Home Sports The Mustafiz and the buzz behind the Sunrisers rise

The Mustafiz and the buzz behind the Sunrisers rise

Reticence isn’t a virtue in sport these days. It’s even antithetical for fast bowlers— those generally snarling, gnarling types, reports the Indian Express. It’s often perceived a fallibility, for being able to intimidate is reckoned as much as a part of your weaponry as, say, your yorker or bouncer. So, thrust by the ways of the world, you see even the by-nature passive (some argue whether there ever can be such a thing as a passive pacer) faster bowlers put on that second skin of aggression— verbals and glares, snides and sneers, pseudo-aggression perhaps, but the implicit norm.

But for every norm, there has to be exceptions. Sunrisers Hyderabad, who confronted Kolkata Knight Riders for the second-qualifier spot, had as many as two, Mustafizur Rahman and Bhuvneshwar Kumar, who passed off as quiet, unaffected characters, drifters in a sense, contently relying on their gifts with the ball than their ability to intimidate batsmen. Their numbers in this IPL convince us that fast bowlers— even moderately faster bowlers as they are— needn’t be all that macho and swagger on the field. It neither exaggerates their threat not hides their weakness. And if you aren’t a natural at intimidating batsmen with your body language, it’s pointless, and often counterproductive, to attempt or even feign it.

Both Bhuvneshwar and Mustafizur, this season, have evolved as masters of this more gentler, old-fashioned art of deception. You could hardly see them glaring back at the batsmen or engaging them with in a verbal fling. Nonetheless, they have been priceless for the Sunrisers’ cause this season. With the dysfunctionality of their middle order and bluntness of their spinners, they wouldn’t have even imagined a play-off zone. There is a particular piece of stat that fully coveys their collective utility: both of them have accounted for nearly half of the wickets the Sunrisers have taken this season (34 of 70 wickets) while bowling more than one third of their teams overs (107 of the 304 overs). Further numerical proof of their combined resourcefulness lies in their ability to rack up dot balls (Mustafizur has bowled 123 and Bhuvneshwar 128, that is nearly 42 maiden overs). Bhuvneshnwar’s economy is a creditable 7.75. The left-armer’s economy rate is a glittering, best in class 6.71.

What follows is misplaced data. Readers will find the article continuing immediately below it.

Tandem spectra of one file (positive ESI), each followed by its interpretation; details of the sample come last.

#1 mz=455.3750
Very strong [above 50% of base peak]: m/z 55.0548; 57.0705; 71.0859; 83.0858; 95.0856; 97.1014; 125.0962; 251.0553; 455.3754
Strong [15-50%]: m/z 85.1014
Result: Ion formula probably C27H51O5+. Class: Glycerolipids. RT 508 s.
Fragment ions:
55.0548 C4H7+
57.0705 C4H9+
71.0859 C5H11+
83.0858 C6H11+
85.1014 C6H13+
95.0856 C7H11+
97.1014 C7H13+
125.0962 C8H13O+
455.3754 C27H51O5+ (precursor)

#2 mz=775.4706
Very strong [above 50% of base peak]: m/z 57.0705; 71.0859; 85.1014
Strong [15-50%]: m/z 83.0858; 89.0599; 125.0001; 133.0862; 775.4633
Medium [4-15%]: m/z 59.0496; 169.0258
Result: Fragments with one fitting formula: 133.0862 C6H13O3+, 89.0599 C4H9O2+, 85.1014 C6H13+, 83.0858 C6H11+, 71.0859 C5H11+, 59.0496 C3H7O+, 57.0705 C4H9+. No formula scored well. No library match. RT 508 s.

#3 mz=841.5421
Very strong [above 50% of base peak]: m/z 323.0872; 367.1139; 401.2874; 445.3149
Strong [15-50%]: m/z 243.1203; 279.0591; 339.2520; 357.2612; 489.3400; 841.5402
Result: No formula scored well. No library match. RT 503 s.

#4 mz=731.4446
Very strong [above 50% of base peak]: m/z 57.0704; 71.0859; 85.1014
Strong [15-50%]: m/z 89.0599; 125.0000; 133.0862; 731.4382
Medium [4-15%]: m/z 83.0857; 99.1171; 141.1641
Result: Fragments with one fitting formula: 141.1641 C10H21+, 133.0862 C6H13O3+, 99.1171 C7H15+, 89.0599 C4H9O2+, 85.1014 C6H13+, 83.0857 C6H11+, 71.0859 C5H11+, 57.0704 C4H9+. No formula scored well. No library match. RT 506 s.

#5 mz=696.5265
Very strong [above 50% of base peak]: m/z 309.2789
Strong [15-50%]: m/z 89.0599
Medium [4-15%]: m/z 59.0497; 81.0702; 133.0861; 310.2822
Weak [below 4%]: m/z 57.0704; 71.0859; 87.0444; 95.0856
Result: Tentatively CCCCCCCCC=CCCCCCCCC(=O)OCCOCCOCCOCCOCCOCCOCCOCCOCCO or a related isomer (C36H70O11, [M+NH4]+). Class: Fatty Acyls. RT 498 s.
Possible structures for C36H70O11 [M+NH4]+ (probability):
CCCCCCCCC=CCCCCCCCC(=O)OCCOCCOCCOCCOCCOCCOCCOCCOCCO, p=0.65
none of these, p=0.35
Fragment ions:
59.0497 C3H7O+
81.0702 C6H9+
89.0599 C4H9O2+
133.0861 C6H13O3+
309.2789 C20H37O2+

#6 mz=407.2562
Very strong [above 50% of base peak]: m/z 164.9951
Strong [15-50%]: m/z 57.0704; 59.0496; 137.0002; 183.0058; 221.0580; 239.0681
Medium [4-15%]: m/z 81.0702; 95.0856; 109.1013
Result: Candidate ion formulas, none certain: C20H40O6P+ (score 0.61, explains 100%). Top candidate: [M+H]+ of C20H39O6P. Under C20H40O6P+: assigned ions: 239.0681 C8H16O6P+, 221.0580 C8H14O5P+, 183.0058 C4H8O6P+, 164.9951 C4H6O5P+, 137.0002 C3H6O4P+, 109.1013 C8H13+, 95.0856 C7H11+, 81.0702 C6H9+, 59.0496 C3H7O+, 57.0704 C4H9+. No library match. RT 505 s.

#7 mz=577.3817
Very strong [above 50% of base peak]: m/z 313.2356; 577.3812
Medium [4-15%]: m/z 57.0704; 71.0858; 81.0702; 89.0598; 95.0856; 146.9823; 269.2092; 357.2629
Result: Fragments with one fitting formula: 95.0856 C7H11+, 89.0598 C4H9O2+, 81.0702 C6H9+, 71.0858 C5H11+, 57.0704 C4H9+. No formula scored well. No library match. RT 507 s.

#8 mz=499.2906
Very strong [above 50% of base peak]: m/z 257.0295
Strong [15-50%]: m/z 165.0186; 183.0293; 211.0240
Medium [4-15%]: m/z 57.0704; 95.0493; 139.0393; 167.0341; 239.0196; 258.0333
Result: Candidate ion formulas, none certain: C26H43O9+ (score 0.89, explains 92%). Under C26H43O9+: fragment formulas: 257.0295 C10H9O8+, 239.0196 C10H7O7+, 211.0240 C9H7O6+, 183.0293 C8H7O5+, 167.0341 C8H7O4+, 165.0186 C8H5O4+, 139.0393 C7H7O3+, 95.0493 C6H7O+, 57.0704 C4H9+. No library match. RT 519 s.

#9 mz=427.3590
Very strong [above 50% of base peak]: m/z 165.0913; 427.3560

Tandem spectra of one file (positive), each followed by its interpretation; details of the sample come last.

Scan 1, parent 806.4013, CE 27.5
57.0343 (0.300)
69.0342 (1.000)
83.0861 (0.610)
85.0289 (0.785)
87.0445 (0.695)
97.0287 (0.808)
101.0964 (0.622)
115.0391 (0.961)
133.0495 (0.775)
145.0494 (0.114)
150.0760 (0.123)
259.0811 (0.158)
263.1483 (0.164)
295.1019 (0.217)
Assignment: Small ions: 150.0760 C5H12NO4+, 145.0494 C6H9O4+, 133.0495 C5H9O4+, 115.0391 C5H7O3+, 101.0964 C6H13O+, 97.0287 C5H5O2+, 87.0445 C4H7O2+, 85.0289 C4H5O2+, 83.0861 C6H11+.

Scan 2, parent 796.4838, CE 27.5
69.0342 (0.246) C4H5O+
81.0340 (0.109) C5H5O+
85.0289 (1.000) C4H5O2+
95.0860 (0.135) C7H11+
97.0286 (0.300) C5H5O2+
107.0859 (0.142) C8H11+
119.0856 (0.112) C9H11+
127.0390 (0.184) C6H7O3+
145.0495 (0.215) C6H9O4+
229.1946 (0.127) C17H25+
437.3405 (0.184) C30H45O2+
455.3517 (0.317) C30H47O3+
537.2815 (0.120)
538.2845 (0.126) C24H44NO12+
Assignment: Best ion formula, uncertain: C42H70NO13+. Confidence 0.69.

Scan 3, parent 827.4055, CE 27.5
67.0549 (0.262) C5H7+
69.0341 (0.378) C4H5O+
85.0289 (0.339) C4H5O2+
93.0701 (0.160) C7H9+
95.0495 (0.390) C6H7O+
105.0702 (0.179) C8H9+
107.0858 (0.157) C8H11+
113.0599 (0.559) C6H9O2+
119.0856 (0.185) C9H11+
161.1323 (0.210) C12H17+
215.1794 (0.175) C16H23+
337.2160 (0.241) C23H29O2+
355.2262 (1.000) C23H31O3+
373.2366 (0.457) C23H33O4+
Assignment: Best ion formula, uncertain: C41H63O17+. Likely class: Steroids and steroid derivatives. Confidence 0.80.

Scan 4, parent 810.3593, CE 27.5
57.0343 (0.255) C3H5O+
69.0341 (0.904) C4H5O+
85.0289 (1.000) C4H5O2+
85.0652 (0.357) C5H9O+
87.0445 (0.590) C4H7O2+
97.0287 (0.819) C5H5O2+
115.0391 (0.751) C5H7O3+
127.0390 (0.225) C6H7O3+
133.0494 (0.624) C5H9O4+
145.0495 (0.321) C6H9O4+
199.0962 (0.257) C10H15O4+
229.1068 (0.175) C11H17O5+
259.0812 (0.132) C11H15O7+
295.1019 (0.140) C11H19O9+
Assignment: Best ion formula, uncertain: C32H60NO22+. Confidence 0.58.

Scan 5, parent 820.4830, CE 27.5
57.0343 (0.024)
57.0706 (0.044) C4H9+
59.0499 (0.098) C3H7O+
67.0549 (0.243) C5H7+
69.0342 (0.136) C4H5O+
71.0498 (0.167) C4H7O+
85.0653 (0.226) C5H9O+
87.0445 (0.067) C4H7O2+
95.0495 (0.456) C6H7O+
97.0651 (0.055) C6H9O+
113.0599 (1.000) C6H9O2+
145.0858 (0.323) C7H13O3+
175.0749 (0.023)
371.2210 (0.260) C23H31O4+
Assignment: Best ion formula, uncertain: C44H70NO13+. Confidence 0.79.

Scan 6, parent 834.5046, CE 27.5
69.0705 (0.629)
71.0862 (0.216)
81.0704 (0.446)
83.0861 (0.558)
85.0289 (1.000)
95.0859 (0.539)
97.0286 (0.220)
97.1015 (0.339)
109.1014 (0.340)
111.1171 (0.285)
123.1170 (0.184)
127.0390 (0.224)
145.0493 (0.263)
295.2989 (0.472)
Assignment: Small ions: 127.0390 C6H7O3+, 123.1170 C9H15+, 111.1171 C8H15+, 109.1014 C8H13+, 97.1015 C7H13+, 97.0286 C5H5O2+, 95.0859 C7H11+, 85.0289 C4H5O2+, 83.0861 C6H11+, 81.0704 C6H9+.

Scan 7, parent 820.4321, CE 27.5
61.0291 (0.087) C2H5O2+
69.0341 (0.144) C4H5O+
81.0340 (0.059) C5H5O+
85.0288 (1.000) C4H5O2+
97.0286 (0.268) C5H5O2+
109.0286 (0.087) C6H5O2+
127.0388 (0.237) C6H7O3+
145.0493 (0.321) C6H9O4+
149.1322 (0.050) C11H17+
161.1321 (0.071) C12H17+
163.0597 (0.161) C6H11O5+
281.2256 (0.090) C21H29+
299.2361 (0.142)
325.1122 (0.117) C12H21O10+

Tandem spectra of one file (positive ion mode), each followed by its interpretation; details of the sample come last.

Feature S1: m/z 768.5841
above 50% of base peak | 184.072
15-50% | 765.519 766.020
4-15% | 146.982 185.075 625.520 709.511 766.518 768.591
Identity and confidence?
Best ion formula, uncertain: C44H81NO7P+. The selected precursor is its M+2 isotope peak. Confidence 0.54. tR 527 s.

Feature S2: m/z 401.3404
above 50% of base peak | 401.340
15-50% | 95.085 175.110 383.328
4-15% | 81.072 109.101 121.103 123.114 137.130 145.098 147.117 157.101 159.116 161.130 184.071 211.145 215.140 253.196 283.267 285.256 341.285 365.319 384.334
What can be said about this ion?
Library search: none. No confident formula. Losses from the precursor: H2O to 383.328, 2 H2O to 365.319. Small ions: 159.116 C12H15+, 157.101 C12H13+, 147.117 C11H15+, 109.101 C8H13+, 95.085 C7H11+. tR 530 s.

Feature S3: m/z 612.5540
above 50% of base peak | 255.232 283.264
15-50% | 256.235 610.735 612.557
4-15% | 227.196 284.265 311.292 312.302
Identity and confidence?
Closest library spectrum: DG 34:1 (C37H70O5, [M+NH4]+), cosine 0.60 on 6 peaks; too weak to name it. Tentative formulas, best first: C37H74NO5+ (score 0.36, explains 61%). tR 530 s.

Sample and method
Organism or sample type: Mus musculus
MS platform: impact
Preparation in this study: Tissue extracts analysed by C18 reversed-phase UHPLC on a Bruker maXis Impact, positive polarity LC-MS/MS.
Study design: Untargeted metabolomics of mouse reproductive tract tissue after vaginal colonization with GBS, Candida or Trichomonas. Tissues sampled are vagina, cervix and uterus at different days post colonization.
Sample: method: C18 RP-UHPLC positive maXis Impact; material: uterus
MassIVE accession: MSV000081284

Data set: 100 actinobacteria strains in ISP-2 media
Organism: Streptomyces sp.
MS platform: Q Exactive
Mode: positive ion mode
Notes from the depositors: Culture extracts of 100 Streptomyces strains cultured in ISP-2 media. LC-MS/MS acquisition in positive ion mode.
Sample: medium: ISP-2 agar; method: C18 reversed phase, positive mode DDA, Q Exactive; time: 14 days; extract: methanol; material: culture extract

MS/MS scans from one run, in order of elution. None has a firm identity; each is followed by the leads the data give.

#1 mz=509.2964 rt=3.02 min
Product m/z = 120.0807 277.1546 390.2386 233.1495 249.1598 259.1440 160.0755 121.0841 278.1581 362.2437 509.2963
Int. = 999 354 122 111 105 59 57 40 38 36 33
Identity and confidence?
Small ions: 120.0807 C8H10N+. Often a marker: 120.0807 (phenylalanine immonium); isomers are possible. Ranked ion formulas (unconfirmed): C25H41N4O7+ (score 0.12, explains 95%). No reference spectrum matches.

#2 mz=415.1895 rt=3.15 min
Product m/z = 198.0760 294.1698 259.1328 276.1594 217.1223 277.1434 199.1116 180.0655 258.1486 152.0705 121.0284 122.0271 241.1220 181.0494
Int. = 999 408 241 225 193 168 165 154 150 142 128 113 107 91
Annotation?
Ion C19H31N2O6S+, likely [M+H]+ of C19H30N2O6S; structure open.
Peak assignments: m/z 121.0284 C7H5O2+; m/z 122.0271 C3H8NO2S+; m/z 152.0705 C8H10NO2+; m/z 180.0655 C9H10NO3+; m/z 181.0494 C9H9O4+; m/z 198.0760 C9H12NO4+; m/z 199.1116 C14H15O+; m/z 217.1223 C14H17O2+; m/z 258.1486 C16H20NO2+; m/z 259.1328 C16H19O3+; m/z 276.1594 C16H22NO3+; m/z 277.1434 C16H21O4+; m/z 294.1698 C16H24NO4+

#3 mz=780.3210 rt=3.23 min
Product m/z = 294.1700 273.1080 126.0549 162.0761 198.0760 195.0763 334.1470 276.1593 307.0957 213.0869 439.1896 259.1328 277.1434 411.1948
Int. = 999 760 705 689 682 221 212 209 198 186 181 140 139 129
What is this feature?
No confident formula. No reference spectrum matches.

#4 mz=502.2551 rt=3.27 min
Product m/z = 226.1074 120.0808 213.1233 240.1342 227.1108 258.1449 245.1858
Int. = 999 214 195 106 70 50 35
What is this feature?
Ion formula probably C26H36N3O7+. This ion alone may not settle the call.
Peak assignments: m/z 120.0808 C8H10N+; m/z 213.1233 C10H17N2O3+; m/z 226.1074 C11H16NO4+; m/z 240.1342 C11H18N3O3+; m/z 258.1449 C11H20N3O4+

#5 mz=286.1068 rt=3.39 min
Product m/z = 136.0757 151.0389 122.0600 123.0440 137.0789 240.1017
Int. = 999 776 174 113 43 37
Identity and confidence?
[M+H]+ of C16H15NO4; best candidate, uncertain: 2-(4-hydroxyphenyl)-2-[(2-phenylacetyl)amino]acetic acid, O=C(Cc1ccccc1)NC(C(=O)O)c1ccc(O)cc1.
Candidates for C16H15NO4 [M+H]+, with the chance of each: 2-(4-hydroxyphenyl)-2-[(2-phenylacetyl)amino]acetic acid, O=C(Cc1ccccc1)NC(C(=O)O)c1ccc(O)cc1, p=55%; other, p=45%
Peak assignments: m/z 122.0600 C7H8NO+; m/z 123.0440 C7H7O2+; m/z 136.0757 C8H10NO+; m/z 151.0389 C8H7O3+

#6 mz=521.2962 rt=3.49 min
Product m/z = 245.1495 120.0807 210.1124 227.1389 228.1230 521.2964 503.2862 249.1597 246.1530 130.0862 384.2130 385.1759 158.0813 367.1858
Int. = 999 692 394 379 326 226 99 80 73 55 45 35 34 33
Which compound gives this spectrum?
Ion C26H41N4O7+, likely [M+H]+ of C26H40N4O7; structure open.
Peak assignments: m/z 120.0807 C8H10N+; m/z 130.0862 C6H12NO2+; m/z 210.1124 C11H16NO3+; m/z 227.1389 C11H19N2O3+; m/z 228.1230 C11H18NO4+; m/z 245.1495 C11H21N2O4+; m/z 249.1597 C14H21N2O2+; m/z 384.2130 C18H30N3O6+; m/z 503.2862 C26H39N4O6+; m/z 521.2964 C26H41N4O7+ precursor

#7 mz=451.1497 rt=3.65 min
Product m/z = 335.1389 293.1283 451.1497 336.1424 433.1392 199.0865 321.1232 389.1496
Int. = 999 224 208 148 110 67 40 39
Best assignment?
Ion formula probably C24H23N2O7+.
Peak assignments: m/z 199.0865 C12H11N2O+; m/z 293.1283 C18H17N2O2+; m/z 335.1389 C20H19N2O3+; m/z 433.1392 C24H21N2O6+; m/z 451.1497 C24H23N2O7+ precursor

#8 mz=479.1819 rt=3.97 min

Ironically, both weren’t exactly billed to reap such staggering success in this format. Pace was a damning handicap for both. Bhuvneshwar was reckoned something of a one-dimensional proposition; not blessed with a bagful of arcane tricks, someone who’s condition-reliant with a suspect yorker, a bouncer that doesn’t crank upwards of 130 kmphs. They also gauged that once the novelty factor of Mustafizur wears off, his cutters would lose the sting and he’ll become easy fodder for rampaging batsmen. But have debunked the notions around them. Bhuvneshwar, humble his tricks may be, reinforced the virtues of precision and accuracy in this format. He has considerably worked on his variations. His yorkers are sharper, though not delivered at extreme pace. His slower balls have become harder to pick, and for the third campaign on the spin, he has been amongst the wickets.

His Bangladeshi counterpart, meanwhile, has proved that his cutters, despite the novelty fading away a trifle, isn’t easily decipherable, let alone be punished. Then, even if you decode the cutters, he can tease you with his subtle variations without any perceptible change in action. Those loose, supple wrists can make the ball jump and stop alarmingly at batsmen. Numerous have been the instances of batsmen having miscued his length balls to the cover region. Even the inscrutable Virat Kohli, orchestrator of four centuries in IPL 9, hasn’t played him assuredly. They haven’t had much of a prolonged exchange in the middle, but in 10 balls in two matches, Kolhi managed only eight runs against him, and perished to him once, ill-advisedly attempting to slap him through point.

Together, they have compensated for the injured Ashish Nehra, who was extremely influential until he lasted. They were allied to an extent by Barinder Sran and Moises, making them the most proficient medium-pace bowling unit in the league. Not very breathtaking, but efficient. They have, so far, successfully, papered over their most glaring crack-the lack of a quality spinner. They have owned 66 of the 70 wickets they have plucked, which is stunning piece of stat for a side plying in the subcontinent. Also, they have the lowest economy rate in the Powerplay (6.73).

EditorDesk | Published On:May 27, 2016